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Course 850 - Health Hazards in Construction

Safety guides and audits to make your job as a safety professional easier

Ergonomic Hazards in Construction


Ergonomic hazards can cause painful and disabling injuries to joints and muscles on a construction site. According to the Occupational Safety and Health Administration (OSHA), ergonomic hazards are the most frequently occurring health hazards in construction and the cause of most injuries.

In a recent survey, 40 percent of construction workers said "working hurt" is a major problem. Working hurt reduces productivity, but continuing to work hurt can result in disabling injuries that end a career. Many laborers retire by age 55 because they just can't do the work anymore. Many can't enjoy their retirement because of their disabilities.



Ergonomics means finding ways to work easier and just as productive. It means working smarter, not harder. Ergonomic changes, generally, are not expensive and can be very simple. They include:

  • planning
  • tools and equipment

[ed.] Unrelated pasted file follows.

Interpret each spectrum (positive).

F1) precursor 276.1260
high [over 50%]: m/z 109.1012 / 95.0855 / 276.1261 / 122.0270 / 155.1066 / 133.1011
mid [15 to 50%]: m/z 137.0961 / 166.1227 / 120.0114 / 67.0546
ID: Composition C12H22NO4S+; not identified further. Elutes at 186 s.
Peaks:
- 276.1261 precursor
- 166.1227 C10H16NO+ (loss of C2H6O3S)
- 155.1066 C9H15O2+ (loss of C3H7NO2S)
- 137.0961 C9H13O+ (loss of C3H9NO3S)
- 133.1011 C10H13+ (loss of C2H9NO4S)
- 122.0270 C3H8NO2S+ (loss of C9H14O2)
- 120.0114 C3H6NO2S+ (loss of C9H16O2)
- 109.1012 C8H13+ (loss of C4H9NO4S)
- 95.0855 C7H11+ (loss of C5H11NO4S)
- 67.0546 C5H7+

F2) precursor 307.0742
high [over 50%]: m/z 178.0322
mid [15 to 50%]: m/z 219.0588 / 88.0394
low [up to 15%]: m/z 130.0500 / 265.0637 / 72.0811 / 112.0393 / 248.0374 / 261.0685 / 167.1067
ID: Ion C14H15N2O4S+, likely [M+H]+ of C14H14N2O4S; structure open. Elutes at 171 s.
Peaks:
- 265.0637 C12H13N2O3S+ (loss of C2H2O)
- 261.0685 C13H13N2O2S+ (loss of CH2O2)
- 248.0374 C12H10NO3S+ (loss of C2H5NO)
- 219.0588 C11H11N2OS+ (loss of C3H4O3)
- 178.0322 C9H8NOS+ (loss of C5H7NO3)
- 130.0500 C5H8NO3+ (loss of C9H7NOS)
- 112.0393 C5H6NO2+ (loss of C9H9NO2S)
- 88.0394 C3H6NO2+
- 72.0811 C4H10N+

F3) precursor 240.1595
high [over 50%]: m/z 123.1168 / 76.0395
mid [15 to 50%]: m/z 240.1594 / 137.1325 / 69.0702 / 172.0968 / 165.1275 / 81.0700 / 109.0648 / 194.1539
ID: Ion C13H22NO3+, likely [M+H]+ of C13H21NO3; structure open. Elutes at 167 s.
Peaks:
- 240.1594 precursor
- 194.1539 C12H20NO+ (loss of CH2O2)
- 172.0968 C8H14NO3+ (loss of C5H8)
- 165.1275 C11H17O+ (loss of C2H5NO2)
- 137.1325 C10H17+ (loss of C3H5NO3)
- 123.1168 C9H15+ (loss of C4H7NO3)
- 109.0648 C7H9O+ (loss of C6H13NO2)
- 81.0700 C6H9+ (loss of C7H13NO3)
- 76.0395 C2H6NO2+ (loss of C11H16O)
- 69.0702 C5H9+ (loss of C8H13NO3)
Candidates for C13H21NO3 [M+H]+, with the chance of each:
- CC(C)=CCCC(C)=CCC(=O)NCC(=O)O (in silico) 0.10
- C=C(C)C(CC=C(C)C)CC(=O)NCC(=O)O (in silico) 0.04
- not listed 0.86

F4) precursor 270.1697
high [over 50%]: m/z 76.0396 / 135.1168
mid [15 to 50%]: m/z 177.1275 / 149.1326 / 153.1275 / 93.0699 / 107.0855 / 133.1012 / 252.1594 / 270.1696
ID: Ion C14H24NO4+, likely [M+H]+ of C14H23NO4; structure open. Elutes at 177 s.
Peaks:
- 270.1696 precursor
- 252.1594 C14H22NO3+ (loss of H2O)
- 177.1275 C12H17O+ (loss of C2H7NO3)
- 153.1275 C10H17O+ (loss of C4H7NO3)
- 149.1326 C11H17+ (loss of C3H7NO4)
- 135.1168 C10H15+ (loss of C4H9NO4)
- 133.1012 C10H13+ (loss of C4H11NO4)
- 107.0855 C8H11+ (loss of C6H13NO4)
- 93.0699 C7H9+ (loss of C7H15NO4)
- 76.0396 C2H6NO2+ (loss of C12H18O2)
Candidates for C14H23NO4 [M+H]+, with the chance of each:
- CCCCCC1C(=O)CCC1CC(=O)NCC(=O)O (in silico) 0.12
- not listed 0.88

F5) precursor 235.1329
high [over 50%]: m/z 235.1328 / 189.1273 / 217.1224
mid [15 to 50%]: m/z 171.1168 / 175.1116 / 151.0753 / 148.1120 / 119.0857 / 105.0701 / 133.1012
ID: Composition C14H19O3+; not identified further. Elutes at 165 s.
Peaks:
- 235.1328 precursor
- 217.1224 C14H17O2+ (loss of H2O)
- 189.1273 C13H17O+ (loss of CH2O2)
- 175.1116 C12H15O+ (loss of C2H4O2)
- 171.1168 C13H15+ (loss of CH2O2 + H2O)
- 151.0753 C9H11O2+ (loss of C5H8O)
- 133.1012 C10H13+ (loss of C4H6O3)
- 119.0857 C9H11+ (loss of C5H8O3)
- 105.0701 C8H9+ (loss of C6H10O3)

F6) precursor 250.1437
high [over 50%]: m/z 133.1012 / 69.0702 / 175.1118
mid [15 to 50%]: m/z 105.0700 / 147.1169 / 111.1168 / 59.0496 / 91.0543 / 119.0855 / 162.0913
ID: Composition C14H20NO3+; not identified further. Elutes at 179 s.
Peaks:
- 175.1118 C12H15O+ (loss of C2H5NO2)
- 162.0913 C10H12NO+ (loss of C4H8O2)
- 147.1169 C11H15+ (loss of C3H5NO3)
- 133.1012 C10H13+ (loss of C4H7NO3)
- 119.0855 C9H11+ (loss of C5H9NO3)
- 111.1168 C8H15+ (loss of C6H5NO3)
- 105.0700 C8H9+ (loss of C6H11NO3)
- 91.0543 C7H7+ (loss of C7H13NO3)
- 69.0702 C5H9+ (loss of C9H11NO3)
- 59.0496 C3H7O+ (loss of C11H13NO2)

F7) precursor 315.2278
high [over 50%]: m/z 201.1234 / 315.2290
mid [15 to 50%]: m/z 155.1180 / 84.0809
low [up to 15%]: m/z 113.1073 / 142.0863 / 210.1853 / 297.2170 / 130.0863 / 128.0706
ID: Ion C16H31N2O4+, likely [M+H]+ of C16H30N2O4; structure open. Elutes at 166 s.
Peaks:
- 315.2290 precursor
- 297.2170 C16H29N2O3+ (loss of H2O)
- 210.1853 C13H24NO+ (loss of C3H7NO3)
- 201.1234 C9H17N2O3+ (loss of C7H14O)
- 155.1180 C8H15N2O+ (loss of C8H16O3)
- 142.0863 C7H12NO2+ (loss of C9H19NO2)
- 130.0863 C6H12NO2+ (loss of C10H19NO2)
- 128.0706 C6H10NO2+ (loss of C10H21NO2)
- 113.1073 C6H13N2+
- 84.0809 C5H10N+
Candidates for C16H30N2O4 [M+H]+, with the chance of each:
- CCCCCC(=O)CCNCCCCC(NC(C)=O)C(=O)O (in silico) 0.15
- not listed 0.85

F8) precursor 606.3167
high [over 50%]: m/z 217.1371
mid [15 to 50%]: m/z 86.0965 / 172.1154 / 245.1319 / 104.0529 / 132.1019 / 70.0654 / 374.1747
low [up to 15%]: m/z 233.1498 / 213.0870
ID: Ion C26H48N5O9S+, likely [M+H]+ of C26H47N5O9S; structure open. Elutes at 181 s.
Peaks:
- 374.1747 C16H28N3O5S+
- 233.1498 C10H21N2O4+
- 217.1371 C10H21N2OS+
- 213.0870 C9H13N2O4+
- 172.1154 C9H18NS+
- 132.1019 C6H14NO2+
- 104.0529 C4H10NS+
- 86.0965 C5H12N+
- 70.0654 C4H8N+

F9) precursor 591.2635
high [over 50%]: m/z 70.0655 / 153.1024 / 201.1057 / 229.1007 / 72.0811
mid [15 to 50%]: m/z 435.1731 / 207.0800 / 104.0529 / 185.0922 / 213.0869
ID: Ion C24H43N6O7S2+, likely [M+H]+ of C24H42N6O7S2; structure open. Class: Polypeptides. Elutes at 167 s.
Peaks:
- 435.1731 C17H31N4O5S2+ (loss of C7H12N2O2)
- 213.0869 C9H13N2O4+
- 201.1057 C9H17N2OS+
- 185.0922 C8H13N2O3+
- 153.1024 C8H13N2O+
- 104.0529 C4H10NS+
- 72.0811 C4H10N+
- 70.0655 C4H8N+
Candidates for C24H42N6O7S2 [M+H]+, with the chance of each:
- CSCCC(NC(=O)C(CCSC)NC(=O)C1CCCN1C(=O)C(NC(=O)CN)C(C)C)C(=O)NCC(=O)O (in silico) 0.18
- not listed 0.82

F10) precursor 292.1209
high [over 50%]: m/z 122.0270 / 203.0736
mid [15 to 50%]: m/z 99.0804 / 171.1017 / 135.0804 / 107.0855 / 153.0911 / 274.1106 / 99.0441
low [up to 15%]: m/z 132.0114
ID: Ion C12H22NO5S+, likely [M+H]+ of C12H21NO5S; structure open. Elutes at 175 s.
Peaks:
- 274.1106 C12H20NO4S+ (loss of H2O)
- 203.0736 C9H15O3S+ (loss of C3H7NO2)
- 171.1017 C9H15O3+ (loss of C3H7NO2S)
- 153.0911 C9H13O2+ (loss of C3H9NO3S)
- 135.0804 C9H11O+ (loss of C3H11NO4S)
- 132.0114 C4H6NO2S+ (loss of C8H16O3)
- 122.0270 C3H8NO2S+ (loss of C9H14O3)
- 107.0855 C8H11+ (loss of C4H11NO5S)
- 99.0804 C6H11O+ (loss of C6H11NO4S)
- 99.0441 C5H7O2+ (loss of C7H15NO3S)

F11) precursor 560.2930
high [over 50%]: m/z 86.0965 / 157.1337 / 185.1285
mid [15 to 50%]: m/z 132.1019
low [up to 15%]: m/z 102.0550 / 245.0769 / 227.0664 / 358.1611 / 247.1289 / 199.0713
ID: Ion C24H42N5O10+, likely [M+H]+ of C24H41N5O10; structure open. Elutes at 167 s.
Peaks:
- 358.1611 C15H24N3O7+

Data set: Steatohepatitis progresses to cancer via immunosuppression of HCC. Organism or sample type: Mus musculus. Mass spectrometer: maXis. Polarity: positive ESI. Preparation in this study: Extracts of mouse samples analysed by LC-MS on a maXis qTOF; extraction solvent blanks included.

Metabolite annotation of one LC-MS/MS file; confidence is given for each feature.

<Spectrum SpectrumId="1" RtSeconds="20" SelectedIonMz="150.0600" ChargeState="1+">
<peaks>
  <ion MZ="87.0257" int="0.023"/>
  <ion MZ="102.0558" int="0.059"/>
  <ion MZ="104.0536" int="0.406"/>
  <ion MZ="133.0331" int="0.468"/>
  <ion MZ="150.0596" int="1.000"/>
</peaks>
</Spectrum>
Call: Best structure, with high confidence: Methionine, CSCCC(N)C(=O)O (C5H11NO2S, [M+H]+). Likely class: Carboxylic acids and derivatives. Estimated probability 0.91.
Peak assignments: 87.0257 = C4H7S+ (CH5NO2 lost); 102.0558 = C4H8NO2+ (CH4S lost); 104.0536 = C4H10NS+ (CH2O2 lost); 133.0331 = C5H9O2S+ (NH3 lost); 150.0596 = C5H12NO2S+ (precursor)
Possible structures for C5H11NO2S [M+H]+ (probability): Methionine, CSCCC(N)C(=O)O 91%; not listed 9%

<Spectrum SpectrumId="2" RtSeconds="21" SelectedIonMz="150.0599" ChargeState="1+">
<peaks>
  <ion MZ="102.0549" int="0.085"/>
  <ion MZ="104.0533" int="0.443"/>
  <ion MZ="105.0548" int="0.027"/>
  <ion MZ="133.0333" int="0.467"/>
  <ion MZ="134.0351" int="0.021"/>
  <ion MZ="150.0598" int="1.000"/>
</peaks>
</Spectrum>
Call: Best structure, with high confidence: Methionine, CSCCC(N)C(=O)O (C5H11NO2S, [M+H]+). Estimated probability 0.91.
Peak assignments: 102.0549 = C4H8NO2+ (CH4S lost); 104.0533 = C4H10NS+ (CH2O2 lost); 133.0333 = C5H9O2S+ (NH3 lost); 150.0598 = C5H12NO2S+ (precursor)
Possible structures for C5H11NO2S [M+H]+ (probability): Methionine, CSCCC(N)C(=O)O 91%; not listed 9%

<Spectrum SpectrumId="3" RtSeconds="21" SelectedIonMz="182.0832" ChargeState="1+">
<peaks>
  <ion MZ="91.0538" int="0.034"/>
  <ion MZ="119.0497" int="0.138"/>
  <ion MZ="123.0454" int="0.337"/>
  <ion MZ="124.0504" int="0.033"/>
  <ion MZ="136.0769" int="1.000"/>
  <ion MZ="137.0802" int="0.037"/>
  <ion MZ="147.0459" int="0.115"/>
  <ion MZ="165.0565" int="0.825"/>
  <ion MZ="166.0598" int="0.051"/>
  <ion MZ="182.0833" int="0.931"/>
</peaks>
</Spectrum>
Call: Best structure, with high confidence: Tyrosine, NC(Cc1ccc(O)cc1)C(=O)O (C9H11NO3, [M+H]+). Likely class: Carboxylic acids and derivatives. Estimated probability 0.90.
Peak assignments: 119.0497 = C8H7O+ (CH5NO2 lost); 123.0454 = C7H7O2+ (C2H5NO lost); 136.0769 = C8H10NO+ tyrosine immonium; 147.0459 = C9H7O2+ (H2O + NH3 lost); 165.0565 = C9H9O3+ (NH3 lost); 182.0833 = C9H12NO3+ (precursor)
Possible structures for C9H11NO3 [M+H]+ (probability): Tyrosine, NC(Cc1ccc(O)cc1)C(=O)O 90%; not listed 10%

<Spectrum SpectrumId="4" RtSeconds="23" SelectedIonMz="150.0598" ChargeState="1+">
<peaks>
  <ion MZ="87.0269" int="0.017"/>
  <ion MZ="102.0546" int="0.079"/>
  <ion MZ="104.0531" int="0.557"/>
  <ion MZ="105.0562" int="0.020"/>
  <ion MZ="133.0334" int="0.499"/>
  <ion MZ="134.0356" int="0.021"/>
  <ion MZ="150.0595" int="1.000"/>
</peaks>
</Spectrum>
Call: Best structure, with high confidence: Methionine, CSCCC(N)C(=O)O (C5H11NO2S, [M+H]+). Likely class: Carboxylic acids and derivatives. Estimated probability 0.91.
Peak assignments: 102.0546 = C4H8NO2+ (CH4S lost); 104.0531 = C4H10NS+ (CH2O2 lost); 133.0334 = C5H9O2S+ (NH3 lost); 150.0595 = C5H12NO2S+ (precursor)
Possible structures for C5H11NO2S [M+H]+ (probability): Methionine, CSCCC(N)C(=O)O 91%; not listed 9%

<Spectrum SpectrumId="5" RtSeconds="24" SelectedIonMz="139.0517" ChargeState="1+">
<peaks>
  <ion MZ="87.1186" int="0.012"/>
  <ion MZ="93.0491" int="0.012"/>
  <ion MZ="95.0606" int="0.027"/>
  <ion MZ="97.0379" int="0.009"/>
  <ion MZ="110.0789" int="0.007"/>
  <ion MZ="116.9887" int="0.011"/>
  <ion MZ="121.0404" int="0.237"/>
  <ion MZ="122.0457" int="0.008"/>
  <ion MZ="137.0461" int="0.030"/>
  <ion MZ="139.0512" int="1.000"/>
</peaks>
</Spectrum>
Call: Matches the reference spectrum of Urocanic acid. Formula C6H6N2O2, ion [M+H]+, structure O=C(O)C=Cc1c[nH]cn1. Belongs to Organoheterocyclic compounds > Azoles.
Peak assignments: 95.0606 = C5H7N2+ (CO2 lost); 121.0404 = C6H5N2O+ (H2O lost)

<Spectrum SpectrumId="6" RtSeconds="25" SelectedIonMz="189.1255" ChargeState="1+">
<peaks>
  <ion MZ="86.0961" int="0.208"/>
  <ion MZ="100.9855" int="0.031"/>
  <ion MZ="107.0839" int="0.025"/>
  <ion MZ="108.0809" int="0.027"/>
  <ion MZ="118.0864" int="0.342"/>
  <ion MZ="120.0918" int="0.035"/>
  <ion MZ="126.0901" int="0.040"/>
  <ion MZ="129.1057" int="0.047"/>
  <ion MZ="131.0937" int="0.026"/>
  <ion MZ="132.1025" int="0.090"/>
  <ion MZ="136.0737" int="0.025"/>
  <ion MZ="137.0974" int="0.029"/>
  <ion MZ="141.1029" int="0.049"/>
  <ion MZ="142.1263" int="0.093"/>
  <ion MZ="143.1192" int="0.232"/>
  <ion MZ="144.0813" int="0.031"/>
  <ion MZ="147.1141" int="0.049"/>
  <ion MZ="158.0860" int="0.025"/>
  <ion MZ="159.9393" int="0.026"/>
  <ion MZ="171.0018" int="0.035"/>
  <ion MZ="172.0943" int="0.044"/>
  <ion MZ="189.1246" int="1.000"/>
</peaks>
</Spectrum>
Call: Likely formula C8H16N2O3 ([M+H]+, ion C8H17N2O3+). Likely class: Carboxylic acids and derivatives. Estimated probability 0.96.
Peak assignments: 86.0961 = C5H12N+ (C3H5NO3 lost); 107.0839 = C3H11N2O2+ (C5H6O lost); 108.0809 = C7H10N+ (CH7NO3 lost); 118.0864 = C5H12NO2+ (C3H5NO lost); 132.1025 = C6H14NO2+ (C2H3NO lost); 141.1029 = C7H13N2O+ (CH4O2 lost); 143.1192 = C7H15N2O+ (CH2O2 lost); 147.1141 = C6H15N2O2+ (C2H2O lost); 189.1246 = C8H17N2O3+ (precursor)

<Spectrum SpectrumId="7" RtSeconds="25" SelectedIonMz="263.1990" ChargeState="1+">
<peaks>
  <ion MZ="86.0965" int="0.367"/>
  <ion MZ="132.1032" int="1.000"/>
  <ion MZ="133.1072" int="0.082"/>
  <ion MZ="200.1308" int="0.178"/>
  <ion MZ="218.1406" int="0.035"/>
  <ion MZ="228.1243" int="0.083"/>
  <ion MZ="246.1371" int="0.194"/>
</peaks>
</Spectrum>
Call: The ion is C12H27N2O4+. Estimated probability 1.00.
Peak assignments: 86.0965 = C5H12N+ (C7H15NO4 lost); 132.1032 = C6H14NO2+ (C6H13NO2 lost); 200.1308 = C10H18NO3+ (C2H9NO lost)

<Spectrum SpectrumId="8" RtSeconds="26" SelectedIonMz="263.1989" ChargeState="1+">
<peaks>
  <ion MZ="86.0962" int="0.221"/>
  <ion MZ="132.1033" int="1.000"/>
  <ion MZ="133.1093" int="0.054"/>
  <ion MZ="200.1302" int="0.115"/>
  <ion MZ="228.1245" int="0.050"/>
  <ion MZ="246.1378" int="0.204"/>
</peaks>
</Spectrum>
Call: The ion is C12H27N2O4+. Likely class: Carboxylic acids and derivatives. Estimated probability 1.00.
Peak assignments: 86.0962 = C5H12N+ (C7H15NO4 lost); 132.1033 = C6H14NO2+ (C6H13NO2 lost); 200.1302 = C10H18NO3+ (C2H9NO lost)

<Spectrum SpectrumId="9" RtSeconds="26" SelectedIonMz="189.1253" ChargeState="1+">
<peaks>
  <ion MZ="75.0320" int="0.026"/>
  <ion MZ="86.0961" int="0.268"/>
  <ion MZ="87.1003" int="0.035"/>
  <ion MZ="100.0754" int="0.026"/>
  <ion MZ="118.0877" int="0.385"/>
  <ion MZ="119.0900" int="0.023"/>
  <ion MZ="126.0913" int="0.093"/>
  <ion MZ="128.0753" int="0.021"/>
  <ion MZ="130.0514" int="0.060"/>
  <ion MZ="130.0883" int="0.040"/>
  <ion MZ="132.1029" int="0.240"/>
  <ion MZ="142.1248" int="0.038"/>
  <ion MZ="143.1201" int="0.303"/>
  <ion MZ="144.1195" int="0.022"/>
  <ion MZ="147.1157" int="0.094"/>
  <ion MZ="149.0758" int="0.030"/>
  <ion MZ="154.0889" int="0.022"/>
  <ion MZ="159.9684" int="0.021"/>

• cooperation
  • materials
  • training

Let’s take a closer look at each of these components.

  • Plan the job to minimize manual handling of heavy materials. Make sure crane time is available, forklifts are used maximally and materials are delivered and stored close to where they will be used.
  • Store materials so they are accessible (e.g., not above shoulder height or at ground level) but not in the way of on-going work.
  • Make sure walkways are even and clear so carts and dollies can be easily employed.

Tools and Equipment

  • Use better, ergonomically-designed tools which may be lighter weight, require less force to operate, fit the hand better and more comfortable to use.
  • Use carts, dollies and hoists rather than your own strength to move materials.
  • Use handles when carrying loads.
  • Use protective equipment like knee pads and shoulder pads to reduce the contact stresses of kneeling or carrying materials.
  • Get help when needed to handle heavy loads—some companies set weight limits (like 50 pounds) above which a helper is required.
  • Organize stretching programs before work begins each day.
  • Use lighter materials, such as lighter weight block.